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Hanson: Delay in facilities hinders fire protection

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by Lloyd Hanson, General Manager, Cross Timbers Water Supply Corporation

Cross Timbers Water Supply Corporation began a plan to build a second elevated water tank to supply water and water for fire protection to its Members in February 2010.  The first efforts involved an engineering report supporting the need and location for the elevated tank.

Secondly, Cross Timbers applied to the Town of Bartonville for permits to build the elevated tank.  Objections arose immediately from residents located around the proposed elevated tank.  Those parties convinced the Town of Bartonville to reject the request for a permit.  Subsequent appeals to the Town fell on deaf ears and litigation followed.

The Denton County District Court approved the building of the elevated water tank in May 2012 and issued a building permit.  Construction began in the summer of 2012 continued until March 2013 when the elevated water tank was 85% complete.  Litigation again ensued to stop completion of the elevated water tank.

In the summer of 2014, Cross Timbers and the Town of Bartonville settled litigation between the parties.  However, other parties located further away from the elevated water tank initiated another lawsuit against both the Town of Bartonville and Cross Timbers.

In December 2014, the Town of Bartonville rezoned the property where the elevated water tank is located to Public/Semi-Public use and issued a Conditional Use Permit for an elevated water tank and a Building Permit for the elevated water tank.  Again litigation ensued; this time by Bartonville residents located in the Saddlebrook Estates subdivision located a half mile from the elevated tank.  The two lawsuits were combined, a trial occurred in July 2015, and these two lawsuits are on appeal in the Second Court of Appeals in Fort Worth awaiting a decision.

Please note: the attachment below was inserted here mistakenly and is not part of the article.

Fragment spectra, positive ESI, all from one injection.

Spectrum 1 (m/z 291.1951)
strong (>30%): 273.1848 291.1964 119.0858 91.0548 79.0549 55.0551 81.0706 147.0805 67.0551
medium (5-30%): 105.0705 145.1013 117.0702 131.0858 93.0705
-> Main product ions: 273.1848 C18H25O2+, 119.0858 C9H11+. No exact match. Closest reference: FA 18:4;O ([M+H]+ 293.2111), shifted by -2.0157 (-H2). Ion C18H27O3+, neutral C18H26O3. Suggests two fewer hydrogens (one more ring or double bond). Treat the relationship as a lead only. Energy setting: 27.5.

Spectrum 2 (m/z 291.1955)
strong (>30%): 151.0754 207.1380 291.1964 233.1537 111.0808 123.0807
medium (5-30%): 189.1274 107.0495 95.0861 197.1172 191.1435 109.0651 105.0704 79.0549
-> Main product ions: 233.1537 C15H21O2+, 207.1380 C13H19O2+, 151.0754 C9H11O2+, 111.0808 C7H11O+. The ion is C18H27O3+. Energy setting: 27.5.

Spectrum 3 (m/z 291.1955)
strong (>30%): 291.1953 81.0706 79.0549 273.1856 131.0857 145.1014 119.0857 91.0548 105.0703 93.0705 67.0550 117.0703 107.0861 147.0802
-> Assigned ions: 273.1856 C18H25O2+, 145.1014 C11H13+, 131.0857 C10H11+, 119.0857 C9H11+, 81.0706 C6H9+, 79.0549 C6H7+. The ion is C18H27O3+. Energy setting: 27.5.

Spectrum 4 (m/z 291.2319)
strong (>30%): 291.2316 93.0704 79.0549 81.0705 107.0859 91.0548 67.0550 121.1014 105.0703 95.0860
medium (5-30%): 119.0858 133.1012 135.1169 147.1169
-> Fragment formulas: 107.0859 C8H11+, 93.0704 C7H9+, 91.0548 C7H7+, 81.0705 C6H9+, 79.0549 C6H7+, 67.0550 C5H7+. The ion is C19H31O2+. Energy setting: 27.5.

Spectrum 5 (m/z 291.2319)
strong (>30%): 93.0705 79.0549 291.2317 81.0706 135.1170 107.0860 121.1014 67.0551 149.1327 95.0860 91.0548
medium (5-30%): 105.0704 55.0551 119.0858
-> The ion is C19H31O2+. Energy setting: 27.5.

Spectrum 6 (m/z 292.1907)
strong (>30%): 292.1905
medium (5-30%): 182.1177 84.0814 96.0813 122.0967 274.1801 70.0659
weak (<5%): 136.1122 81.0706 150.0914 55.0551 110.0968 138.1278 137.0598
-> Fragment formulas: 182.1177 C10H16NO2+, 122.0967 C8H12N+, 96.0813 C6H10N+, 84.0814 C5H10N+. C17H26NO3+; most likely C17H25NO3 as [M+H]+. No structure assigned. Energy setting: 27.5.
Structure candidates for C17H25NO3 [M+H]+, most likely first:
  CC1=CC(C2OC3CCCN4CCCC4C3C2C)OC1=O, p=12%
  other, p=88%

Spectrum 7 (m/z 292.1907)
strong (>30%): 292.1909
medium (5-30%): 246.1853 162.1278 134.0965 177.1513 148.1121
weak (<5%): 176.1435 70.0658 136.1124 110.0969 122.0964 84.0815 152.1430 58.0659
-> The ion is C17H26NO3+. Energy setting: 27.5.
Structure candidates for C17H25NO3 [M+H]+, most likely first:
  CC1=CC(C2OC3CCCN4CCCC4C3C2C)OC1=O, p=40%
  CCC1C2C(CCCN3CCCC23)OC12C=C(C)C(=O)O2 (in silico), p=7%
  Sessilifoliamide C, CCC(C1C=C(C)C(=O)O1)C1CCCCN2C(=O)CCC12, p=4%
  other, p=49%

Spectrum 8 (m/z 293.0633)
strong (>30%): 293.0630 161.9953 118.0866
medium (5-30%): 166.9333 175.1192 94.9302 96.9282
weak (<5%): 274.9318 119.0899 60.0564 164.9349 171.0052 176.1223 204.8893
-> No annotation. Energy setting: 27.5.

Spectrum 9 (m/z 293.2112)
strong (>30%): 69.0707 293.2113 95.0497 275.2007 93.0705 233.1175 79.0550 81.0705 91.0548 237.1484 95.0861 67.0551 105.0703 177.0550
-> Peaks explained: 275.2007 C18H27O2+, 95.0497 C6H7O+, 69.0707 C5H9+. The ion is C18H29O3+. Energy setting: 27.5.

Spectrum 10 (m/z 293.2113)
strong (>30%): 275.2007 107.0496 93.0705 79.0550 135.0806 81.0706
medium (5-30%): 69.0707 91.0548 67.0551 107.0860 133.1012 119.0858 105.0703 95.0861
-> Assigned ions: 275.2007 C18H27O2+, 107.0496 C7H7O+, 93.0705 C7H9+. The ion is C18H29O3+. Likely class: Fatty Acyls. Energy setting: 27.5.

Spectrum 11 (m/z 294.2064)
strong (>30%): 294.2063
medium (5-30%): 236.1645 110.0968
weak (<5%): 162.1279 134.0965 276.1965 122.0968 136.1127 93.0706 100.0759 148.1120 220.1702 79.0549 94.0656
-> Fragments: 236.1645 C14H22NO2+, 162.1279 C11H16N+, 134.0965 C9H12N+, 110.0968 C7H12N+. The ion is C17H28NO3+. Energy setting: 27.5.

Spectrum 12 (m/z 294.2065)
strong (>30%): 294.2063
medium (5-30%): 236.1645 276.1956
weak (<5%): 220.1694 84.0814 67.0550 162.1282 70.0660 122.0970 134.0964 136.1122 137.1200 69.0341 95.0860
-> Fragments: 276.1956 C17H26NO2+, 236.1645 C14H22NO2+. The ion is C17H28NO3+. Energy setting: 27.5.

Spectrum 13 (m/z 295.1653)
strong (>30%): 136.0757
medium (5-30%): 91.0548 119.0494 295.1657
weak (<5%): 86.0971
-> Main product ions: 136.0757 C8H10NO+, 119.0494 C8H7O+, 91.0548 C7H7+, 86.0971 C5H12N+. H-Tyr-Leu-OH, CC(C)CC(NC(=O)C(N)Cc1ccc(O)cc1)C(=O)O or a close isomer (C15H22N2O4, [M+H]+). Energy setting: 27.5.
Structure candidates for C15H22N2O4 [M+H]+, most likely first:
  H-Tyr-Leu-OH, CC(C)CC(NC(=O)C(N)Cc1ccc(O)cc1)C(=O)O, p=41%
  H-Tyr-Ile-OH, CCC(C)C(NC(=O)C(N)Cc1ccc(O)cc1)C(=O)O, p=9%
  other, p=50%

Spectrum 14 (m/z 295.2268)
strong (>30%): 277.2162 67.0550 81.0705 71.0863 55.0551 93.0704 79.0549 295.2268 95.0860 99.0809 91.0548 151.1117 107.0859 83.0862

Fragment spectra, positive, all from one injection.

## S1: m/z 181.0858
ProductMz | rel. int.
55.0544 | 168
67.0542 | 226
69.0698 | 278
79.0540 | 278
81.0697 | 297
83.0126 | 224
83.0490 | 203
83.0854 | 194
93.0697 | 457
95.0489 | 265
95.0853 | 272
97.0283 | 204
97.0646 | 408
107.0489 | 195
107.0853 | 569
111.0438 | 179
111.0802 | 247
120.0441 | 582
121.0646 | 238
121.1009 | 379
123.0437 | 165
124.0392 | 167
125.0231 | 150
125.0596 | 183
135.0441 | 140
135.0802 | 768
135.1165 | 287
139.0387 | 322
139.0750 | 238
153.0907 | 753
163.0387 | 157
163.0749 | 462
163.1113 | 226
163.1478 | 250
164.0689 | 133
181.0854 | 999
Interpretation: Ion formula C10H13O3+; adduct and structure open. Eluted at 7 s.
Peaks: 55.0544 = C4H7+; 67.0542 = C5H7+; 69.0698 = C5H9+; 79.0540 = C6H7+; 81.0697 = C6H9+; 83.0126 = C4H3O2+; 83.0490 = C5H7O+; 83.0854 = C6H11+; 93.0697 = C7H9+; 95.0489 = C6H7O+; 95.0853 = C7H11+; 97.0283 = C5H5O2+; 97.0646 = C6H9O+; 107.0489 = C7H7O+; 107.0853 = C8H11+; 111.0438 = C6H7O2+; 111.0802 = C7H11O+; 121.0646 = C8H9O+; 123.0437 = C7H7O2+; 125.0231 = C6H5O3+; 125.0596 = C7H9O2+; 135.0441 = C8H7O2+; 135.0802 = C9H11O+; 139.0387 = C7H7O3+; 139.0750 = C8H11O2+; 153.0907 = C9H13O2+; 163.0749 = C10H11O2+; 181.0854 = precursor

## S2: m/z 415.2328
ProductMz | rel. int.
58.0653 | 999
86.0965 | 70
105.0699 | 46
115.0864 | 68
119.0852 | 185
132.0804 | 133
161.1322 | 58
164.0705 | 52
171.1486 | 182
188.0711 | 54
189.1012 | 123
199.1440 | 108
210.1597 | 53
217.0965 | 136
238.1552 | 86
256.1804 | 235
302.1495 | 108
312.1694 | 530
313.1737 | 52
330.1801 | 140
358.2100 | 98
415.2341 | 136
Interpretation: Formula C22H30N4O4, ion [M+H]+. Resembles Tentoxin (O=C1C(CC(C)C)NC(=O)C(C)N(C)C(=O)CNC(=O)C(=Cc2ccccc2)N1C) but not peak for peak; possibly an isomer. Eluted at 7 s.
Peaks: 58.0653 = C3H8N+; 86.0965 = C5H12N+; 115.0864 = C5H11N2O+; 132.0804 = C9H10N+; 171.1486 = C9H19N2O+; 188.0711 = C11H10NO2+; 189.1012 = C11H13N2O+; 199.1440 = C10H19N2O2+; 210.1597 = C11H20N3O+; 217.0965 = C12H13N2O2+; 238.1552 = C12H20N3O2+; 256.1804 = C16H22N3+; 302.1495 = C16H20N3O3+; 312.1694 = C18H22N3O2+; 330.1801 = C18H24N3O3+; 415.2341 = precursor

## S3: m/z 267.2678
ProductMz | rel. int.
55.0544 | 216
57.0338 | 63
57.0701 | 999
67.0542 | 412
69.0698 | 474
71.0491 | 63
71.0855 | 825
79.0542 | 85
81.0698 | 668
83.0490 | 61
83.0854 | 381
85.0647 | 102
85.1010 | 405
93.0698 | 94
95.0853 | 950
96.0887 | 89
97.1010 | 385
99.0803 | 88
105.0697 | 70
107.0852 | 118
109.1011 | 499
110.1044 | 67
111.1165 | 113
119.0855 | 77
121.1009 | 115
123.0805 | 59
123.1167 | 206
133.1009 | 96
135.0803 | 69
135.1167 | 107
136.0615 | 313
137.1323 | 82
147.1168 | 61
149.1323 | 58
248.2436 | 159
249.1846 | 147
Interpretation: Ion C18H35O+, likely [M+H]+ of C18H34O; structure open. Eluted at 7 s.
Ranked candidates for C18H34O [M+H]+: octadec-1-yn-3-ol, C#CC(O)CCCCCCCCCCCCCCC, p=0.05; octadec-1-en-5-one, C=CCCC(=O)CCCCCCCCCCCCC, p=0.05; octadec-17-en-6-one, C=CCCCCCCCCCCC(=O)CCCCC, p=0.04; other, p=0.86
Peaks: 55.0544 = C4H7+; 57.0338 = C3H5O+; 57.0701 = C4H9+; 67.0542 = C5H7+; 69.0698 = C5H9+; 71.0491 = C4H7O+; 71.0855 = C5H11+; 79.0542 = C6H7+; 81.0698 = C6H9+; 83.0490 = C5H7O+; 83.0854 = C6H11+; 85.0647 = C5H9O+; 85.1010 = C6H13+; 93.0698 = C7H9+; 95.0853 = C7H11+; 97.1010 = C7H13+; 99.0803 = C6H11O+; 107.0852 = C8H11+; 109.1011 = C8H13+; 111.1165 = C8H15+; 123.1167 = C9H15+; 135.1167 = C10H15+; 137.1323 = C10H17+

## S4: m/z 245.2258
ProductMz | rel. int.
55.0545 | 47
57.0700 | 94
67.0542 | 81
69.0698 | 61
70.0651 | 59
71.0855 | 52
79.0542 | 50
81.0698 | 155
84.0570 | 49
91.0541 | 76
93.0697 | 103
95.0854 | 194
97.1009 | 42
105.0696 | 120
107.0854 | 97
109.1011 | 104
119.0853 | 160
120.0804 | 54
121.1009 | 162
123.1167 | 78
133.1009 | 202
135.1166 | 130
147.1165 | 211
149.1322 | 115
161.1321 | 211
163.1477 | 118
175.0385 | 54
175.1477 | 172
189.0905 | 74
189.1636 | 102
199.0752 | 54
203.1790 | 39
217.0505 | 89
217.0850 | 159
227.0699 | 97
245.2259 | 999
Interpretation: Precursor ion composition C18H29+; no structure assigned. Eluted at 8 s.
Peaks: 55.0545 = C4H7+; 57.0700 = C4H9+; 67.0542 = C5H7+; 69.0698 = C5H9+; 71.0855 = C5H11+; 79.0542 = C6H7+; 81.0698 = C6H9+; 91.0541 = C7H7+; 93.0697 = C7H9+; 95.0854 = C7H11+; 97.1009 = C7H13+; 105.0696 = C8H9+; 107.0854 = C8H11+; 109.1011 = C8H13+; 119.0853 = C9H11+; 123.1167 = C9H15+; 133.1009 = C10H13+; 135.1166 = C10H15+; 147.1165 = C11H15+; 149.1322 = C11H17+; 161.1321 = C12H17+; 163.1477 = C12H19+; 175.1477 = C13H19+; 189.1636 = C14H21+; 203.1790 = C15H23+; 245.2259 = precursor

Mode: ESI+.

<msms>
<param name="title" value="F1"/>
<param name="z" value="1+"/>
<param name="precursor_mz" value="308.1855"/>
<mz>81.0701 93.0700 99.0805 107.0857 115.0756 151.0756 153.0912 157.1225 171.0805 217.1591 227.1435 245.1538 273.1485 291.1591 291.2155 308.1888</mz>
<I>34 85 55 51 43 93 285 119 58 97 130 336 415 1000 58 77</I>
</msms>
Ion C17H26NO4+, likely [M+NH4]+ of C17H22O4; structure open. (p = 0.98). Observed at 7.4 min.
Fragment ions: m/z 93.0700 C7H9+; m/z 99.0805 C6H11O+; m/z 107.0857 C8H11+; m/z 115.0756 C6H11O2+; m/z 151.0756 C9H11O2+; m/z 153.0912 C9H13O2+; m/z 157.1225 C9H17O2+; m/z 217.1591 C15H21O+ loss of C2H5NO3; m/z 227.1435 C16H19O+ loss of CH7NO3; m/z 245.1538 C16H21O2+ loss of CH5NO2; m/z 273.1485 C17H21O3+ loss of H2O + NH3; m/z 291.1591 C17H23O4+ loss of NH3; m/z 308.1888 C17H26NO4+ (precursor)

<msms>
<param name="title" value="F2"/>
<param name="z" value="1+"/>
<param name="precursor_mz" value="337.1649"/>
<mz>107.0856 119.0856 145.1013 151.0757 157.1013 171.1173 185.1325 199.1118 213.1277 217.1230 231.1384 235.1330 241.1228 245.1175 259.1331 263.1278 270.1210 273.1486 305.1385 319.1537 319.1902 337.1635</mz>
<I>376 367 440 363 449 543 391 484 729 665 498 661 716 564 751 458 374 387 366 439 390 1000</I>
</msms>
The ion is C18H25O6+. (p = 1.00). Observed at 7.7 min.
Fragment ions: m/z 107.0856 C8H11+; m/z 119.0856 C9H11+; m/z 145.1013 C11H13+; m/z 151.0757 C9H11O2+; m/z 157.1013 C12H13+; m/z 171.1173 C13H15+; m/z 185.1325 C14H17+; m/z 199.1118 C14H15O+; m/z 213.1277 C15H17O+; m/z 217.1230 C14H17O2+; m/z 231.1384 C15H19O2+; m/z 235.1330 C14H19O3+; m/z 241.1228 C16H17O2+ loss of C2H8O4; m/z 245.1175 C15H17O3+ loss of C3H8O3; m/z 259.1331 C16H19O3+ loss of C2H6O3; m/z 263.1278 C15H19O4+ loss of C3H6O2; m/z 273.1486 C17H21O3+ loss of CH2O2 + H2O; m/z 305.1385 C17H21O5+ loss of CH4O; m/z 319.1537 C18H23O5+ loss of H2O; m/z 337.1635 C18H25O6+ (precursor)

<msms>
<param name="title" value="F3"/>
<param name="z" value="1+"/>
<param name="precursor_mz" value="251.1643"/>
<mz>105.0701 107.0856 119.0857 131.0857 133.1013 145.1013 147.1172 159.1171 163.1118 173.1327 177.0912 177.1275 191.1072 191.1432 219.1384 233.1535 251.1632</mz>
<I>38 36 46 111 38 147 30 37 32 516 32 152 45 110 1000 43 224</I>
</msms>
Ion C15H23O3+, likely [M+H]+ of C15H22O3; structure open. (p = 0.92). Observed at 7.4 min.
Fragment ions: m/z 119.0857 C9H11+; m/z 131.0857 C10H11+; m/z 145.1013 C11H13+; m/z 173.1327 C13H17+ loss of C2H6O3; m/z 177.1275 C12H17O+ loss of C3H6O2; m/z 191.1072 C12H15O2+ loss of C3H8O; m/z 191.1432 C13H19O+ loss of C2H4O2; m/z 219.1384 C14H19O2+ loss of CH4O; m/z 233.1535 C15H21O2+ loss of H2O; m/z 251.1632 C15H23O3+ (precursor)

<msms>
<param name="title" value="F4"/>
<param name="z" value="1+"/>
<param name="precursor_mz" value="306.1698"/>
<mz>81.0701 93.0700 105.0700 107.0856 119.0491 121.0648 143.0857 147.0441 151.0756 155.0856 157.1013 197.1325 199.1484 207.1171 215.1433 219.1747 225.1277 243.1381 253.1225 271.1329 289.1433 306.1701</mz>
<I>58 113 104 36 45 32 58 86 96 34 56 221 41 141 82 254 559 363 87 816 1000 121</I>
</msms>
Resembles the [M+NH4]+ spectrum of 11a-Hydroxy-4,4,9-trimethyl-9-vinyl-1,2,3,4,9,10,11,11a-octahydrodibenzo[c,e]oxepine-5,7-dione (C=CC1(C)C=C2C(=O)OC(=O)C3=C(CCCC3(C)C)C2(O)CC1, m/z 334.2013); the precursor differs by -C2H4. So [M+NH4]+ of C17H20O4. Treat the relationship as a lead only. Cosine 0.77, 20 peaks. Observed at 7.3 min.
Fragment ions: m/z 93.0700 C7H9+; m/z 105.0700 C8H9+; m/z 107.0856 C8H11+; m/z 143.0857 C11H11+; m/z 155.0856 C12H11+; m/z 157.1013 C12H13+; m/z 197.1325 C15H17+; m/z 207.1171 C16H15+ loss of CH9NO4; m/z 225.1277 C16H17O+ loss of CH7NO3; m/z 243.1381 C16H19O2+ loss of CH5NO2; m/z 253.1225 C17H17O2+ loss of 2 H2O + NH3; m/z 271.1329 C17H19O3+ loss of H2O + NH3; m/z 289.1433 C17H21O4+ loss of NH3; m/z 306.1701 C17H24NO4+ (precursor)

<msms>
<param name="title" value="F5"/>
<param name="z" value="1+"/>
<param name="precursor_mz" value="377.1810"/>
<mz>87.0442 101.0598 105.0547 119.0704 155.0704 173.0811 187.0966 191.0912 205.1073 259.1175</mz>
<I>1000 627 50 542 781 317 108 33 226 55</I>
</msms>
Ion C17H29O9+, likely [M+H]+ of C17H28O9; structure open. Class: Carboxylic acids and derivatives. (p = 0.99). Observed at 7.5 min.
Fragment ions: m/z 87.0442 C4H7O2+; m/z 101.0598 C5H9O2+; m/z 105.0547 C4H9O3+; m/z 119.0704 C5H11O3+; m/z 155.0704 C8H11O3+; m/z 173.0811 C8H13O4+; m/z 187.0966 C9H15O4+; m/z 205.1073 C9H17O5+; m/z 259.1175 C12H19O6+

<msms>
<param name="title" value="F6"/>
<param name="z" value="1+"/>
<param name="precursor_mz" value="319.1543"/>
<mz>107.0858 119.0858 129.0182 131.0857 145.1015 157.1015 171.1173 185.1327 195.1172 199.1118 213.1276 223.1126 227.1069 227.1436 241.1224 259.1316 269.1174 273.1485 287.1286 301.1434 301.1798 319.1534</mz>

In 2012 and again in 2015, Cross Timbers advised the Towns of Bartonville, Copper Canyon and Double Oak and its Members, that it has had to limit the installation of fire hydrants on its system in order to ensure water capacity is available for delivery to its Members.

Normally, an elevated water tank has reserve capacity in it to provide water for fighting fires.  However, due to the demand for water from its Members for domestic use (washing, bathing, cooking, cleaning, irrigation, etc.) the amount of water capacity for firefighting purposes in its current elevated water tank is deficient.

Without the second elevated water tank, Cross Timbers will continue to provide water for domestic use, but may not have water capacity available should a fire, or fires, occur.  As a result most development of homes and businesses has ceased.

Cross Timbers Water has water supplies from seven wells that we own and from the Upper Trinity Regional Water District (primarily Lake Lewisville water).  This gives us an ample water supply to meet domestic (non-firefighting) water needs.  The second elevated tank is needed to ensure water capacity for firefighting purposes.

With demand for water growing, Cross Timbers Water is prepared to meet looming challenges.  However, until the second elevated water tank is completed, water capacity to meet firefighting purposes remains uncertain.

Contact the Cross Timbers Water Supply Corporation at 940-584-0780 or visit www.crosstimberswater.com.


Lloyd Hanson is General Manager of Cross Timbers Water Supply Corporation.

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